Skill standards are flooring maker’s passport to success
January 4, 2017 | 3:31 pm CST
Appalachian Engineered Flooring, Woodwork Career Alliance
Because the WCA skills standards were developed first for cabinet and furniture manufacturers, and Appalachian Engineered Flooring needed some different skill sets, they worked with WCA to craft custom standards.

The revolving door is no more at Appalachian Engineered Flooring.

The North Troy, Vermont, company has experienced a dramatic decrease in employee turnover since implementing the Woodwork Career Alliance’s skill standards and related Passport program in 2014. Company officials said that along with workforce stability also have come enhanced quality and increased productivity.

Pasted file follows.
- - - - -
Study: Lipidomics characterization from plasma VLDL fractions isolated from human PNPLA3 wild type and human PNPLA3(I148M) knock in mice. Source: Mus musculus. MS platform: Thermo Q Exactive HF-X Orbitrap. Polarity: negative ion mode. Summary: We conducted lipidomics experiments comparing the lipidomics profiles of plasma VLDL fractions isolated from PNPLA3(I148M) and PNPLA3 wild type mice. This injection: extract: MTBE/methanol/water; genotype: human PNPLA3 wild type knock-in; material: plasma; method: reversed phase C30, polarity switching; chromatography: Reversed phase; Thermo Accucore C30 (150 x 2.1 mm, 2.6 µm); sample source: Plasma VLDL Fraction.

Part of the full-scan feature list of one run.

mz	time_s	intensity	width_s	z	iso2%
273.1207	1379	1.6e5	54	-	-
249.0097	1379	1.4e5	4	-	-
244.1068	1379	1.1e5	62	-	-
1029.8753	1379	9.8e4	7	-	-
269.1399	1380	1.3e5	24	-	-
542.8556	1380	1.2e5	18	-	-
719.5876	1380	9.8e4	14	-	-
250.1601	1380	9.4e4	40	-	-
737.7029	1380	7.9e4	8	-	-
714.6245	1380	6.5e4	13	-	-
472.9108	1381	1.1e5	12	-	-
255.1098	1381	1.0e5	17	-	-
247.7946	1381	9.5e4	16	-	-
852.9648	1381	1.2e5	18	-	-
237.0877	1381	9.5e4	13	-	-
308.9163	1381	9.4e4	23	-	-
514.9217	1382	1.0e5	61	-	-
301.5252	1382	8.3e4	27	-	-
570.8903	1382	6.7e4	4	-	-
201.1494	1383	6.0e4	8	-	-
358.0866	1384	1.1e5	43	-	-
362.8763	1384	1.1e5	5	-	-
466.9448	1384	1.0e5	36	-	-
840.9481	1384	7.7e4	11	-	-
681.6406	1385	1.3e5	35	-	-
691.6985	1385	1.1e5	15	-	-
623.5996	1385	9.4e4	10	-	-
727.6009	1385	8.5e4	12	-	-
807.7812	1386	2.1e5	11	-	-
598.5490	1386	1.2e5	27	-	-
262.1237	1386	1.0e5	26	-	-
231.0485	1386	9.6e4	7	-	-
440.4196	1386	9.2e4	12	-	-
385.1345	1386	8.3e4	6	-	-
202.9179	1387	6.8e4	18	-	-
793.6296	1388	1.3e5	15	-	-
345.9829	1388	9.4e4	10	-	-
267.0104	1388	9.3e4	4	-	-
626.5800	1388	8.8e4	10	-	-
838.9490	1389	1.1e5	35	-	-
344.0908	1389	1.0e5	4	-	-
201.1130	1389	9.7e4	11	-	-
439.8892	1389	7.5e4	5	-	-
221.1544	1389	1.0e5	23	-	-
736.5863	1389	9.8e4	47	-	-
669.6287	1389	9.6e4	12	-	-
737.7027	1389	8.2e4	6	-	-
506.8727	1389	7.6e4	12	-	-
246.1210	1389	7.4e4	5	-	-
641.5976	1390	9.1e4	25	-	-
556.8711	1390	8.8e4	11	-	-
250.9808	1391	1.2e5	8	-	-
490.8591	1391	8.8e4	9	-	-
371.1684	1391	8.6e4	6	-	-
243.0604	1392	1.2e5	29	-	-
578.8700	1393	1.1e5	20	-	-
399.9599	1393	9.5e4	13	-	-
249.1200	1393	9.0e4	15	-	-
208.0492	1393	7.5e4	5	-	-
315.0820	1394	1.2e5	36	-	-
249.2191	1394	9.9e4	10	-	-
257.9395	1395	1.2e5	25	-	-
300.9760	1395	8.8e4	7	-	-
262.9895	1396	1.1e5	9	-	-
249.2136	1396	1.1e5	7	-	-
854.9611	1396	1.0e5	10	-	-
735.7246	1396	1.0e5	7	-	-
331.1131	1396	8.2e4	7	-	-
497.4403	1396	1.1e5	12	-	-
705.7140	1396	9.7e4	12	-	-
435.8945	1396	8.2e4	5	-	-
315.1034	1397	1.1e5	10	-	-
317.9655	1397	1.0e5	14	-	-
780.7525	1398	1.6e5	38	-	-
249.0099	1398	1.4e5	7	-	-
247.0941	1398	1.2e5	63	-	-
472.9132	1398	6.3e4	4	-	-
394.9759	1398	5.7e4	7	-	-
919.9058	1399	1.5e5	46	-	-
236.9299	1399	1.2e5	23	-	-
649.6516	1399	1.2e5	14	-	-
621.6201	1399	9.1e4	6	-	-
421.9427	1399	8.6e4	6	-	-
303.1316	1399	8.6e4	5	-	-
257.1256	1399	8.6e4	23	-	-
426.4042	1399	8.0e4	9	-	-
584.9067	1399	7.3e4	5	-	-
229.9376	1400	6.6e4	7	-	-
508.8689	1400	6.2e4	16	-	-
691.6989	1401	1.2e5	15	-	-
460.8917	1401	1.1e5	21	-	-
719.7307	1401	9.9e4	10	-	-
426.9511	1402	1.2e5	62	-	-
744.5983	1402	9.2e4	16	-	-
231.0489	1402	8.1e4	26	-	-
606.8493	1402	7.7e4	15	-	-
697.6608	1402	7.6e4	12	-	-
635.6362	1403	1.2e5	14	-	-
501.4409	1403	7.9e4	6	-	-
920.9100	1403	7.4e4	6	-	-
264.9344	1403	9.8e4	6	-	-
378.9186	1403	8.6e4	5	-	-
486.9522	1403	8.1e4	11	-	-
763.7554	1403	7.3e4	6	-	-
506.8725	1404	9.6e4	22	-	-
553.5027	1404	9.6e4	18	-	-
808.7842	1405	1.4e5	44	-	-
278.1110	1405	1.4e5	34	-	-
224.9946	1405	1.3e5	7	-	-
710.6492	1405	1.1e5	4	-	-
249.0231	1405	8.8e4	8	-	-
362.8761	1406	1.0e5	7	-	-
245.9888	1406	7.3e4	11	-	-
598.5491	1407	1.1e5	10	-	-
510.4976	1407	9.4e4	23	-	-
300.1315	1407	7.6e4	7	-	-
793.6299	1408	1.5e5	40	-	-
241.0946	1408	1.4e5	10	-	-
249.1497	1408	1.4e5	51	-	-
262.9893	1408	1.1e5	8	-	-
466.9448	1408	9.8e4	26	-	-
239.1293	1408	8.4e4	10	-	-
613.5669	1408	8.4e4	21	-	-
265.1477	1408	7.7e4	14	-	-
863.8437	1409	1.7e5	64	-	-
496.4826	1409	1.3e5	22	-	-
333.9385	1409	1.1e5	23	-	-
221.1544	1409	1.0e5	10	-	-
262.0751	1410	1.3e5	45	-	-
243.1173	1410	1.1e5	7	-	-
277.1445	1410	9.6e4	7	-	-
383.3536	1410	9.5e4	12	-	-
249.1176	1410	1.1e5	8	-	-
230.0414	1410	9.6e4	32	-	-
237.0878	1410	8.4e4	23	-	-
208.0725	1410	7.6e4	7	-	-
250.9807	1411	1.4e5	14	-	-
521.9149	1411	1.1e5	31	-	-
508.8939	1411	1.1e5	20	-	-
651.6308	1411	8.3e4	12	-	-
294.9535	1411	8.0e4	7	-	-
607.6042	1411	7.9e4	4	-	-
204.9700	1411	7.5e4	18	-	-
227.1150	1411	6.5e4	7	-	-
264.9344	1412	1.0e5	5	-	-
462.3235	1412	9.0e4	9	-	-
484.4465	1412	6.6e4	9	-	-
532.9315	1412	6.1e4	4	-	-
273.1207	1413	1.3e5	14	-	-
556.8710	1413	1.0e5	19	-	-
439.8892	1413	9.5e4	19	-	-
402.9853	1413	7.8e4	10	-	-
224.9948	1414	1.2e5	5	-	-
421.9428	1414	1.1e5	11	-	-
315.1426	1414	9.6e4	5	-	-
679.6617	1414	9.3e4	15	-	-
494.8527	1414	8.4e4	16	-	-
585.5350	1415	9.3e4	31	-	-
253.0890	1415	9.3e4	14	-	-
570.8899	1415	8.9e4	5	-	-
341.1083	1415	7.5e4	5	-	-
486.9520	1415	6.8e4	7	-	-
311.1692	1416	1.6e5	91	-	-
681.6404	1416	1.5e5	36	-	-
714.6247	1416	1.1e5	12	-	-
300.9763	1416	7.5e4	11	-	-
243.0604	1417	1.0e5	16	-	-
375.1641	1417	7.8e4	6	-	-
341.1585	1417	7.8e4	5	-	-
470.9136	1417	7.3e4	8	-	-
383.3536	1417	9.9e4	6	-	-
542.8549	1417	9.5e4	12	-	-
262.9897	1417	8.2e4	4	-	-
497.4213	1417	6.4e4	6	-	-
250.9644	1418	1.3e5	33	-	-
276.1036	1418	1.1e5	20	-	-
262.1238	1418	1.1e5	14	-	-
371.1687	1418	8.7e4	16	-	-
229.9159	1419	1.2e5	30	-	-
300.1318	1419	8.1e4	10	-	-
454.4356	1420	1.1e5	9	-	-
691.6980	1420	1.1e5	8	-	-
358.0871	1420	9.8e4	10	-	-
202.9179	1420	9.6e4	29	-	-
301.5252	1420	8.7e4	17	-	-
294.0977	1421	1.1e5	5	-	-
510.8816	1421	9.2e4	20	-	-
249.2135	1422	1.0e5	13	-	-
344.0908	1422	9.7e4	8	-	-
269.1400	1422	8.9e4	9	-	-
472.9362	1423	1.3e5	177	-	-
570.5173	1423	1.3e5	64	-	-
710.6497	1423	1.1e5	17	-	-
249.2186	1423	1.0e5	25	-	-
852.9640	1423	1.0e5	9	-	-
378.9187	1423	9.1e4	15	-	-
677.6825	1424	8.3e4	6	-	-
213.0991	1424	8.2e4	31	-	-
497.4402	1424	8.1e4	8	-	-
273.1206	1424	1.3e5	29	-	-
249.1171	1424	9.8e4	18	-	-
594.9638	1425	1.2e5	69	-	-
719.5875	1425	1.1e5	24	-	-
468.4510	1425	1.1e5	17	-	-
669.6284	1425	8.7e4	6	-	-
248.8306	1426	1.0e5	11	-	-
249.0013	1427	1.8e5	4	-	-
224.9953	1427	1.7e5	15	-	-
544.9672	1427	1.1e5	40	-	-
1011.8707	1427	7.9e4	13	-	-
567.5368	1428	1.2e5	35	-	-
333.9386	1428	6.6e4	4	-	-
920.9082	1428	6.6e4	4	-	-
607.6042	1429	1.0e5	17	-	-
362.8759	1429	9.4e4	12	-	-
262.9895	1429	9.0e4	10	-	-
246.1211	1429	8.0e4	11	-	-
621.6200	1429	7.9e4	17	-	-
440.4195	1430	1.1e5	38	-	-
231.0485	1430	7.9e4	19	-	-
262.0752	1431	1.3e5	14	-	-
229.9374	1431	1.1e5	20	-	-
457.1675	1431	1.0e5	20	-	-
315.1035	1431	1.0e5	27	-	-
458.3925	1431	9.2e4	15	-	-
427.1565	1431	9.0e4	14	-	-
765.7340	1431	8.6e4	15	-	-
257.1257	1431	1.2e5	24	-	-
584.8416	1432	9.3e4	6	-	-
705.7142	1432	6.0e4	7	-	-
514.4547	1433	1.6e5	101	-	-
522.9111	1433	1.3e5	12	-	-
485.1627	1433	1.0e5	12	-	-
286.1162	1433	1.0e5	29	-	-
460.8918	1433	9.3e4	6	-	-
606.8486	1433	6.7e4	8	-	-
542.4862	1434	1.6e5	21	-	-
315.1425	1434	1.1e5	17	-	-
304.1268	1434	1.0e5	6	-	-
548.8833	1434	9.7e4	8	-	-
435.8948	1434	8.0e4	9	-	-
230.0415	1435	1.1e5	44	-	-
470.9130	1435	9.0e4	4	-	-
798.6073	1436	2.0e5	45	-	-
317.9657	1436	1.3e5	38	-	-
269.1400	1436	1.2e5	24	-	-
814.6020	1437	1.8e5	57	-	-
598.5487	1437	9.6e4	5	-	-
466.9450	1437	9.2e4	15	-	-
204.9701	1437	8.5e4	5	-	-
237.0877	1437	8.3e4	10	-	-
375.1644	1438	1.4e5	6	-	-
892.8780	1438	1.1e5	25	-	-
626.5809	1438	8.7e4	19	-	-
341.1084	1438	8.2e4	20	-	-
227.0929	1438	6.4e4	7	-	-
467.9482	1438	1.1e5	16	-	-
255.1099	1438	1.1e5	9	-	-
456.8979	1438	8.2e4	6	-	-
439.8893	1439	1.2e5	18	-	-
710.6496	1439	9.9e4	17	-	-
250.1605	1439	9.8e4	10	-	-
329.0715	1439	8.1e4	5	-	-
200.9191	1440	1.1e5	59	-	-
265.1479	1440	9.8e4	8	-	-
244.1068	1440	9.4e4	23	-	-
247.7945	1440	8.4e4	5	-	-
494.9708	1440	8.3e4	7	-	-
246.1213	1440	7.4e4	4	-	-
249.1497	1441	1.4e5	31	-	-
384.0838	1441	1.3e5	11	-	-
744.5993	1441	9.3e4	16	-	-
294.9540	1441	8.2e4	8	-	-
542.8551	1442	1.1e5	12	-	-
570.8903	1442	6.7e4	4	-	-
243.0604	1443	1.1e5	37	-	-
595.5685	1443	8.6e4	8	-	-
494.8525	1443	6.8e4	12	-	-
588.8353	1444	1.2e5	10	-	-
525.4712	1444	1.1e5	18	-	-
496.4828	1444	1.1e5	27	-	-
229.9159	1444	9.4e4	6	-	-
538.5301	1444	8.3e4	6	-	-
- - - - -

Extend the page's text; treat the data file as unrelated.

Jennifer Fraser, general manager of Appalachian, said embracing the WCA programs helped the flooring maker get its “house in order” and has meshed well with the company’s lean manufacturing initiatives.

“At one point we were losing up to three employees a month,” Fraser said. “We lacked structure. Things were chaotic and stressful. People would just up and leave, which added to the stress. We knew we had to do something if we were going to turn things around. Instituting a solid structure based around the WCA skill standards really made a big change for the better.”

A worker uses an upcut saw to cut flooring at Appalachian. The company has developed skill standards with the WCA to cover 15 skill sets spanning 90 pages.

Tailored skill standards

Fraser learned about the WCA skill standards through the Northern Forest Center in 2013. She worked closely with Greg Heuer, WCA secretary, to develop standards tailored to AEF’s operations.